Christ’s light shines on the terrain ahead of us to help us find the right path to walk. The light might not shine too far ahead of our stumbling feet, but His is a constant light. In following Him we are asked, frequently, to leave former ways behind; to shed values that aren’t of the gospel, to relinquish those things we unnecessarily cling to, including our possessions. We are not to live a Christian life that is full of regret and sorrow for what is behind us; we face God’s future with hope and we follow Christ – the Son of the living God! The Water of Life and Love! The living Light of God! The resurrection and Life for all!
Let’s sing out well this Sunday (and every Sunday!).
As Jesus journeys to Jerusalem, he offers in chapter 15 of St. Luke’s gospel three parables about losing things. First, he offers the parable about the shepherd who loses one of his 100 sheep and, extraordinarily, leaves the 99 to look for the one. Such is the desire of God to rescue us. The second parable is that of the lost coin and how the housewife searches extensively, and when she finds it, she celebrates. Again the excess seems disproportionate, but that is exactly the point of the parable. Thirdly, Jesus tells the beautiful parable of the two sons, the younger who wastes his inheritance, and the other who is unable to welcome his brother on his return home. There is a major difference between the first two parables and the third: the sheep and the coin have relative worth to the owner, but the young son has absolute worth to the Father.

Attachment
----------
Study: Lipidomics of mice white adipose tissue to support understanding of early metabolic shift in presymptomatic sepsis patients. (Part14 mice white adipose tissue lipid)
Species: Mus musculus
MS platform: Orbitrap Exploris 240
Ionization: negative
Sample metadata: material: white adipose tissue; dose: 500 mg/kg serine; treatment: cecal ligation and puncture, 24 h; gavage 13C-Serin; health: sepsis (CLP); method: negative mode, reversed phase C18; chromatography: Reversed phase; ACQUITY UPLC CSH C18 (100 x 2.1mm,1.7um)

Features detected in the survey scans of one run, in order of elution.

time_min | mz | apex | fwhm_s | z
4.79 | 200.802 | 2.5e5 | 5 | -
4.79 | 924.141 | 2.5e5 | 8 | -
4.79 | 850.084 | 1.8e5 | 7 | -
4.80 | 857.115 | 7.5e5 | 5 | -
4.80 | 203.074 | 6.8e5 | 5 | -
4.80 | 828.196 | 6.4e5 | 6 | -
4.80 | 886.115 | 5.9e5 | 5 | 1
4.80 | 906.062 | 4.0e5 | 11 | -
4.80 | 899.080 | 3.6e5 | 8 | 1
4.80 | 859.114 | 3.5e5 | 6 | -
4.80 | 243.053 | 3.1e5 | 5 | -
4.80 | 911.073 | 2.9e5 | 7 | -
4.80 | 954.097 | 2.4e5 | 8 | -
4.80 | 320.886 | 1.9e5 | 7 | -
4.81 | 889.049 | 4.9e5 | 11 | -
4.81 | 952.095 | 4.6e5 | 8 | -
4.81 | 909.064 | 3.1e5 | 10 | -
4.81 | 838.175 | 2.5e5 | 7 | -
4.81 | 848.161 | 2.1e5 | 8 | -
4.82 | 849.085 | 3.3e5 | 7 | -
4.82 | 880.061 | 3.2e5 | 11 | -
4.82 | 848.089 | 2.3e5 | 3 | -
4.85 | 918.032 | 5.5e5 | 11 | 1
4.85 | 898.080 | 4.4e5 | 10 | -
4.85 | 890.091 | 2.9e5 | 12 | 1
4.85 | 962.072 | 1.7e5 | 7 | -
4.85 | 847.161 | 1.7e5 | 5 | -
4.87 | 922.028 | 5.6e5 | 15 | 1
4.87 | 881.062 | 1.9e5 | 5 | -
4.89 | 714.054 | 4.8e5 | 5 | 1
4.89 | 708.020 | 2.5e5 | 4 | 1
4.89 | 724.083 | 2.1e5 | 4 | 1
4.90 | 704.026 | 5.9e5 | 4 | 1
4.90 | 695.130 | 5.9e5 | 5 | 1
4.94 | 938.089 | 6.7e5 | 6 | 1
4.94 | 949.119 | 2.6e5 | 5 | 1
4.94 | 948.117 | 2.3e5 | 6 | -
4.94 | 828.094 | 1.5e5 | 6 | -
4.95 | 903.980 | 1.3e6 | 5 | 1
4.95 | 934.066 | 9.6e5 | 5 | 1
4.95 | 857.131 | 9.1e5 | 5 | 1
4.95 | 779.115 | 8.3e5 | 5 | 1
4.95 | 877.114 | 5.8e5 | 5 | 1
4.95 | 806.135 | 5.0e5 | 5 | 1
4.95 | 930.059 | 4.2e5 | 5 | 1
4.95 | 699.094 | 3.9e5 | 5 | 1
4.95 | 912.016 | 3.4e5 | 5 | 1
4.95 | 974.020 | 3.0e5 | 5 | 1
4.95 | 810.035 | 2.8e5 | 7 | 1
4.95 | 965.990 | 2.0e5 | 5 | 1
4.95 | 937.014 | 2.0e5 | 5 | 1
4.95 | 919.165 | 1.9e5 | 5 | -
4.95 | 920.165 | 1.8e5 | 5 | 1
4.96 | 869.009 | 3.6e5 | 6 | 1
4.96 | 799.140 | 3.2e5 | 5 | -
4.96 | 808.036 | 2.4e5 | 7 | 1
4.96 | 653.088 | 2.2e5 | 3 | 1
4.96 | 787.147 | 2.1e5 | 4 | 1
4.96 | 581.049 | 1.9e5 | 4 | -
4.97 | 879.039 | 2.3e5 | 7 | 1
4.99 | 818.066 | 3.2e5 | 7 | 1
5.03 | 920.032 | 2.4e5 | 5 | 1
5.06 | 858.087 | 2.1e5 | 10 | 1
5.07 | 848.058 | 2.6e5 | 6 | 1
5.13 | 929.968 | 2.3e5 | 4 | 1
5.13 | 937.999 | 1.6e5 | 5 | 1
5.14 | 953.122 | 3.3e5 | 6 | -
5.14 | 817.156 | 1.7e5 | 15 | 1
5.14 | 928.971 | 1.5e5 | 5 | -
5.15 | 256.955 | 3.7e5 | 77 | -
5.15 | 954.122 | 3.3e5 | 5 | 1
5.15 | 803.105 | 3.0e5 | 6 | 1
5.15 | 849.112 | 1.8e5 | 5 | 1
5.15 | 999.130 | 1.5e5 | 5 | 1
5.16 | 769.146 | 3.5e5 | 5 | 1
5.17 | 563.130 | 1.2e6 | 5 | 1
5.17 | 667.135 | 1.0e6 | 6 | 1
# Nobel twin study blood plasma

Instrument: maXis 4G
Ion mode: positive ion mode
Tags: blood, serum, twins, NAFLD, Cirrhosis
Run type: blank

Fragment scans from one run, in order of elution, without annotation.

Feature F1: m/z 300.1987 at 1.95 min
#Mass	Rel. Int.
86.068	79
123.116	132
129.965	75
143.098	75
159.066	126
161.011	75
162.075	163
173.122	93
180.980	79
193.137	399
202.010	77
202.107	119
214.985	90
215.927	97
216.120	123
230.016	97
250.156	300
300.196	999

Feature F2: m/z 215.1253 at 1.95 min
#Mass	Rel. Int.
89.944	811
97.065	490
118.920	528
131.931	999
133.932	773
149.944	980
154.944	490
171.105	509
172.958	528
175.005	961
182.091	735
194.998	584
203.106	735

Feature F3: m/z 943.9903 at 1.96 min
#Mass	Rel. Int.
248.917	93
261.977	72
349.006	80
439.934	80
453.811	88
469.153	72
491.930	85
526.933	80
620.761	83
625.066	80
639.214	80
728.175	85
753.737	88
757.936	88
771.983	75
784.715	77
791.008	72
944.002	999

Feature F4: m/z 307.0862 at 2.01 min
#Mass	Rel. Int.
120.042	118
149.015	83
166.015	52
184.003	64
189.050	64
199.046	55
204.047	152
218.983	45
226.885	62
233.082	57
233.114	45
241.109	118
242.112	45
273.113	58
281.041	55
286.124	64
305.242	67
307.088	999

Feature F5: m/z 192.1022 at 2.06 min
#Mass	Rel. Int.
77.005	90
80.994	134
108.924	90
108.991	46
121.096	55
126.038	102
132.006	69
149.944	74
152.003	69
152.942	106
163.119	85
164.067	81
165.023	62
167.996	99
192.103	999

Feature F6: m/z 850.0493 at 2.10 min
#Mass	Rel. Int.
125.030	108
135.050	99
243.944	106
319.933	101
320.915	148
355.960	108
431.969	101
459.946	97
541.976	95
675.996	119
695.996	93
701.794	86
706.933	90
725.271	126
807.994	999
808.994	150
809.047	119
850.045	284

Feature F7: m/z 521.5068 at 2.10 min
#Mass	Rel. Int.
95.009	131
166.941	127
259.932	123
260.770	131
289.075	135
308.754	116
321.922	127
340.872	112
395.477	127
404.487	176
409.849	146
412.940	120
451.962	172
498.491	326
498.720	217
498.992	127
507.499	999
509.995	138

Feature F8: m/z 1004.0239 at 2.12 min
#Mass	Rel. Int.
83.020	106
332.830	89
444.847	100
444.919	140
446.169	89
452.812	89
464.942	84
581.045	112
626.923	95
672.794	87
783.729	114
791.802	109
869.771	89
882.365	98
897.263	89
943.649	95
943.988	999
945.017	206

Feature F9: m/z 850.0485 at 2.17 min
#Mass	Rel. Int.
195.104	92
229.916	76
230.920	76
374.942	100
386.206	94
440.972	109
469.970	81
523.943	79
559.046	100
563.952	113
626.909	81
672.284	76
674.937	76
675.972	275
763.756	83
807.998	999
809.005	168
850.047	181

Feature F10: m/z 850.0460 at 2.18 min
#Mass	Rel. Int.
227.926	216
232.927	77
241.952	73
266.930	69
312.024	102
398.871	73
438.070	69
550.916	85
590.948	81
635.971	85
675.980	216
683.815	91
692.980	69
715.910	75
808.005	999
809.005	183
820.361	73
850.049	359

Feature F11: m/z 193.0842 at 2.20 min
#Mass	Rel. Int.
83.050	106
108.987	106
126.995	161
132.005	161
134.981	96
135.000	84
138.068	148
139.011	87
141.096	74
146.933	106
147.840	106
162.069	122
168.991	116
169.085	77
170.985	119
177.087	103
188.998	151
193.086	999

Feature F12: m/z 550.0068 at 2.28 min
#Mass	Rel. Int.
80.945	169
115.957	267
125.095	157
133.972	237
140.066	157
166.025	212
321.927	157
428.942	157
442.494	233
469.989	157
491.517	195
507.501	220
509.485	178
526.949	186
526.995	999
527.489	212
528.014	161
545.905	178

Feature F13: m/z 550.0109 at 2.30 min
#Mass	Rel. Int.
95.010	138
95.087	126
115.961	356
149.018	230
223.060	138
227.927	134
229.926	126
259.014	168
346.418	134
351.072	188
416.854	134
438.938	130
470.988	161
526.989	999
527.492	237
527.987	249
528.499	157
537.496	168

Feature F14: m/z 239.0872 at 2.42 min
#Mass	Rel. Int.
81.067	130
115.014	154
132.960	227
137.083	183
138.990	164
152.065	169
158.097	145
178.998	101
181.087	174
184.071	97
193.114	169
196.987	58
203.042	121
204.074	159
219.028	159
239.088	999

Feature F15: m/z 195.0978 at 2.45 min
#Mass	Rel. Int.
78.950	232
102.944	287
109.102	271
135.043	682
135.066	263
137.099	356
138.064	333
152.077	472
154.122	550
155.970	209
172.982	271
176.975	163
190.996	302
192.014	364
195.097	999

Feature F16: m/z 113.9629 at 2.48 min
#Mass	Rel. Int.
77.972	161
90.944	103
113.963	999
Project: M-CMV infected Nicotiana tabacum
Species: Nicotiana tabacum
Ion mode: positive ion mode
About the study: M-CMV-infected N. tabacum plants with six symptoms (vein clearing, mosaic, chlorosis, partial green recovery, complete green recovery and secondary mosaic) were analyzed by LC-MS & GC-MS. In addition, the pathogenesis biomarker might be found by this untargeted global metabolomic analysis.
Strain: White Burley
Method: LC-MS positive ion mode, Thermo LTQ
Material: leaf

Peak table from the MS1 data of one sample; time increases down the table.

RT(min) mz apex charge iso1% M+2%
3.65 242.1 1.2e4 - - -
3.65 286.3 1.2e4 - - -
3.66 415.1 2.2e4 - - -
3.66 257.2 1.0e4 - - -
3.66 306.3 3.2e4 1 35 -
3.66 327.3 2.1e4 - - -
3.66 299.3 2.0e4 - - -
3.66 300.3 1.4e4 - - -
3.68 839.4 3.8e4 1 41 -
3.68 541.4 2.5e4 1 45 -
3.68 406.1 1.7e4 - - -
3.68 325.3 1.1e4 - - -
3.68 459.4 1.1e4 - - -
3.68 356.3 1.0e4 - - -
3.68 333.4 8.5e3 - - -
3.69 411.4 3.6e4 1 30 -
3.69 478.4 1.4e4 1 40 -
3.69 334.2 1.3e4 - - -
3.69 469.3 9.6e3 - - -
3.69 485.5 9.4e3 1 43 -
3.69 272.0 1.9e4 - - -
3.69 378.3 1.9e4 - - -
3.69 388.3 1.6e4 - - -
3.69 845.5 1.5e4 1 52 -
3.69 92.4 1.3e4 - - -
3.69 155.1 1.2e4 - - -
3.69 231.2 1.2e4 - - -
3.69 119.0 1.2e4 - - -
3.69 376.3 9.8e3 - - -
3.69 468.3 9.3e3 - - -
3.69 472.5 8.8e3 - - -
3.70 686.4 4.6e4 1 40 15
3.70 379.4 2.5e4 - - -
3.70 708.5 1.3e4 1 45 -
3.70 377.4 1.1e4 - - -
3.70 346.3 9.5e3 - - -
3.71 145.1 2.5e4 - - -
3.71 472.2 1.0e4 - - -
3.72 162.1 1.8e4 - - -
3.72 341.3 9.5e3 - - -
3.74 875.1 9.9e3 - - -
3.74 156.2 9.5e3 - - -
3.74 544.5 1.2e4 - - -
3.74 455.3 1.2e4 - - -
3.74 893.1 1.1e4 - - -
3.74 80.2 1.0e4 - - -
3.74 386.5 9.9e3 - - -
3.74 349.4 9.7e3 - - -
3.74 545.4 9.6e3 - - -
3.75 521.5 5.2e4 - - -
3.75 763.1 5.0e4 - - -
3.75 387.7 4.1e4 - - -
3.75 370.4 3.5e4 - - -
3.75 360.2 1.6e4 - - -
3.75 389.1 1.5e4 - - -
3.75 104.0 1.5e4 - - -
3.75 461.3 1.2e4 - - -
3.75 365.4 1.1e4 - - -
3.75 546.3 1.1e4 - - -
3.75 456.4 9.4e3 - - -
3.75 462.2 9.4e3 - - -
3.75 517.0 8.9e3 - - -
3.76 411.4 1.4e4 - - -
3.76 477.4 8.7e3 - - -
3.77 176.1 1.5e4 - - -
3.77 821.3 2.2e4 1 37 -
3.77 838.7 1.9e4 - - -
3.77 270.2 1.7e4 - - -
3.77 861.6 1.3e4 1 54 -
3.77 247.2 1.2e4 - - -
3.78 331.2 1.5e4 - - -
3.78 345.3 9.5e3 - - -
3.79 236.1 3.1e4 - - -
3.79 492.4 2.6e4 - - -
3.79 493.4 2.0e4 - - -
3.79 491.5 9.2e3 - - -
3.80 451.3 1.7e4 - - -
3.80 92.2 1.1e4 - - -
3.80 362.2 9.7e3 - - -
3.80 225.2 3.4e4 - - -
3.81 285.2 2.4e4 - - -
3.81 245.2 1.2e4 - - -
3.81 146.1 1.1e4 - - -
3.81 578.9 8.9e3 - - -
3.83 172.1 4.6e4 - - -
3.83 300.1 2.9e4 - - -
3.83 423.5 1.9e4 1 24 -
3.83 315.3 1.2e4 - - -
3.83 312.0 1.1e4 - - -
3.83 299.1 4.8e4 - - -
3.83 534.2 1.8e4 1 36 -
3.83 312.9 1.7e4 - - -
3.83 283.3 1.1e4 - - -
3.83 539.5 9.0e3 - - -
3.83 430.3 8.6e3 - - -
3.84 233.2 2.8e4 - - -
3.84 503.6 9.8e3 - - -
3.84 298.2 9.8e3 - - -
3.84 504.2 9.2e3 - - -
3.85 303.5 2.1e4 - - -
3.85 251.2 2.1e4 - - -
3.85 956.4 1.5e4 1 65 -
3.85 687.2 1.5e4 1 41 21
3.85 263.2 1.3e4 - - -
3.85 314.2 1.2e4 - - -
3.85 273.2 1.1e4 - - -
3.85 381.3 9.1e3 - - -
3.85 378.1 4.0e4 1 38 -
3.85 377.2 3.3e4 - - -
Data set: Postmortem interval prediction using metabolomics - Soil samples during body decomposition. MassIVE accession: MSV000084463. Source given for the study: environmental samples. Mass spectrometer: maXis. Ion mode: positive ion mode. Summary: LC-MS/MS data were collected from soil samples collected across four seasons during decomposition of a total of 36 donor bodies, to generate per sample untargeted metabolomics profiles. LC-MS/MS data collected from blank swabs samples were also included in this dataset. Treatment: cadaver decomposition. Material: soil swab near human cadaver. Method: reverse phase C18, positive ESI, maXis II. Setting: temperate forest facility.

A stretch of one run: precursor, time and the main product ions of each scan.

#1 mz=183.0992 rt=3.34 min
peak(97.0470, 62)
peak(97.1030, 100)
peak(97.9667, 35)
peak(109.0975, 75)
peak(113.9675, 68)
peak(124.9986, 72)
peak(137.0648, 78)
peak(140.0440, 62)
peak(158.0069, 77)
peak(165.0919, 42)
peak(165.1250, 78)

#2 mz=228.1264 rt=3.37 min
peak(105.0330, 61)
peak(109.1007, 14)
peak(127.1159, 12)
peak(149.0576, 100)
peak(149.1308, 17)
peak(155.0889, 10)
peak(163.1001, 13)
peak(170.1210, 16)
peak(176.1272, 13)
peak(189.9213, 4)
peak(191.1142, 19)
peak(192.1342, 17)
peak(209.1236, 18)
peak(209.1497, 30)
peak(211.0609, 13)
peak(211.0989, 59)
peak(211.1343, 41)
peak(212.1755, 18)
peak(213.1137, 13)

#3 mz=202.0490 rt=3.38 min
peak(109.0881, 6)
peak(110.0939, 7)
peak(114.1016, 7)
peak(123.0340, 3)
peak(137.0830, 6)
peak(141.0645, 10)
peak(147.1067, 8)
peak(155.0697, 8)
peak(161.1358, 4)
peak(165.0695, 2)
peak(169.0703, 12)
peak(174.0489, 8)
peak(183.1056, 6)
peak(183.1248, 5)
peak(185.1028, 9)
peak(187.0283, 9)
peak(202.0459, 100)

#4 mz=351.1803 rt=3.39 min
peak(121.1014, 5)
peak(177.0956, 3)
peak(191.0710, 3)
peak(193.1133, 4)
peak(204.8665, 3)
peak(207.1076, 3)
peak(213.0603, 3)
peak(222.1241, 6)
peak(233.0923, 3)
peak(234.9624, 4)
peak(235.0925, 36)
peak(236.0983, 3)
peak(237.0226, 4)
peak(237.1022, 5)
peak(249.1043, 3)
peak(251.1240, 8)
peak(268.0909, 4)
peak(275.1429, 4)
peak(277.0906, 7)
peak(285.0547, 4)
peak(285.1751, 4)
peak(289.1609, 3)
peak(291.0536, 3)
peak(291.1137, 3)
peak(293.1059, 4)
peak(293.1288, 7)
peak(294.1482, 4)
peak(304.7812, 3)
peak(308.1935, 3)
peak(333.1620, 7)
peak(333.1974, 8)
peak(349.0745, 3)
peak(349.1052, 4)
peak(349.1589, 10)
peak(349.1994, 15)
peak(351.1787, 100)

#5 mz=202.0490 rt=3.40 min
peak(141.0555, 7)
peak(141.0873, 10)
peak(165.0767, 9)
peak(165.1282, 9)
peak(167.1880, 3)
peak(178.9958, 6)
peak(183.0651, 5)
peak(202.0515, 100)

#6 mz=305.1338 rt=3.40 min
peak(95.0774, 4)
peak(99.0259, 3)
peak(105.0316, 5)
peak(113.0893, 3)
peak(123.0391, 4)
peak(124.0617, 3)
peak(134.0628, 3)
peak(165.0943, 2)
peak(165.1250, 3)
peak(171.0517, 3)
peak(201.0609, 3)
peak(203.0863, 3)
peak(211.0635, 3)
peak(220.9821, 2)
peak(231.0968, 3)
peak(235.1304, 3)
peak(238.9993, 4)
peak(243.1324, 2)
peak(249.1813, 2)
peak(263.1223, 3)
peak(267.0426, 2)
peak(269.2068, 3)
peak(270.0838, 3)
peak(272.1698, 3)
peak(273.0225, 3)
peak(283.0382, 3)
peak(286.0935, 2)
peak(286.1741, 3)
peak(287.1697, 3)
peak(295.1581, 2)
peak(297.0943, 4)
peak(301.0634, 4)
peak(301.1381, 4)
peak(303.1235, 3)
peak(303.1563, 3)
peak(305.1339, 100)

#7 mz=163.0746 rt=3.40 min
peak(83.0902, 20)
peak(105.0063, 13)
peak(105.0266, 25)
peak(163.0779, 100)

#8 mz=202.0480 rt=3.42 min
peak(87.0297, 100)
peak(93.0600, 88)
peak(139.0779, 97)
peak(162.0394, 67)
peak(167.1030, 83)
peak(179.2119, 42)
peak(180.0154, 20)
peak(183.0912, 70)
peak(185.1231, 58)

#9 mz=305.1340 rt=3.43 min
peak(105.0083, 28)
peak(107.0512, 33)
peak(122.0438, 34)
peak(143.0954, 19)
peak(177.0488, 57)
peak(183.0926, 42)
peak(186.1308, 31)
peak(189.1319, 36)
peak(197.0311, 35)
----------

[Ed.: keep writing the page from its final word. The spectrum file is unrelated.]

The connection I see to the theme of journey in the last parable is the need in our lives of faith to ‘get over’ our pride and self-sufficiency, and to be in a new place of accepting our forgiveness and our dependence on God. The Father knows our absolute value, even if we seek to relativize it. What is needed is to cross the chasm between the old self to the new self. The younger son, having squandered his inheritance, is left caring for and feeding pigs. Then, Jesus says, he came to his senses. He faced his situation, and he decided to cross over from pride and his supposed independence, and to face his father with a humble apology. He is received with open arms.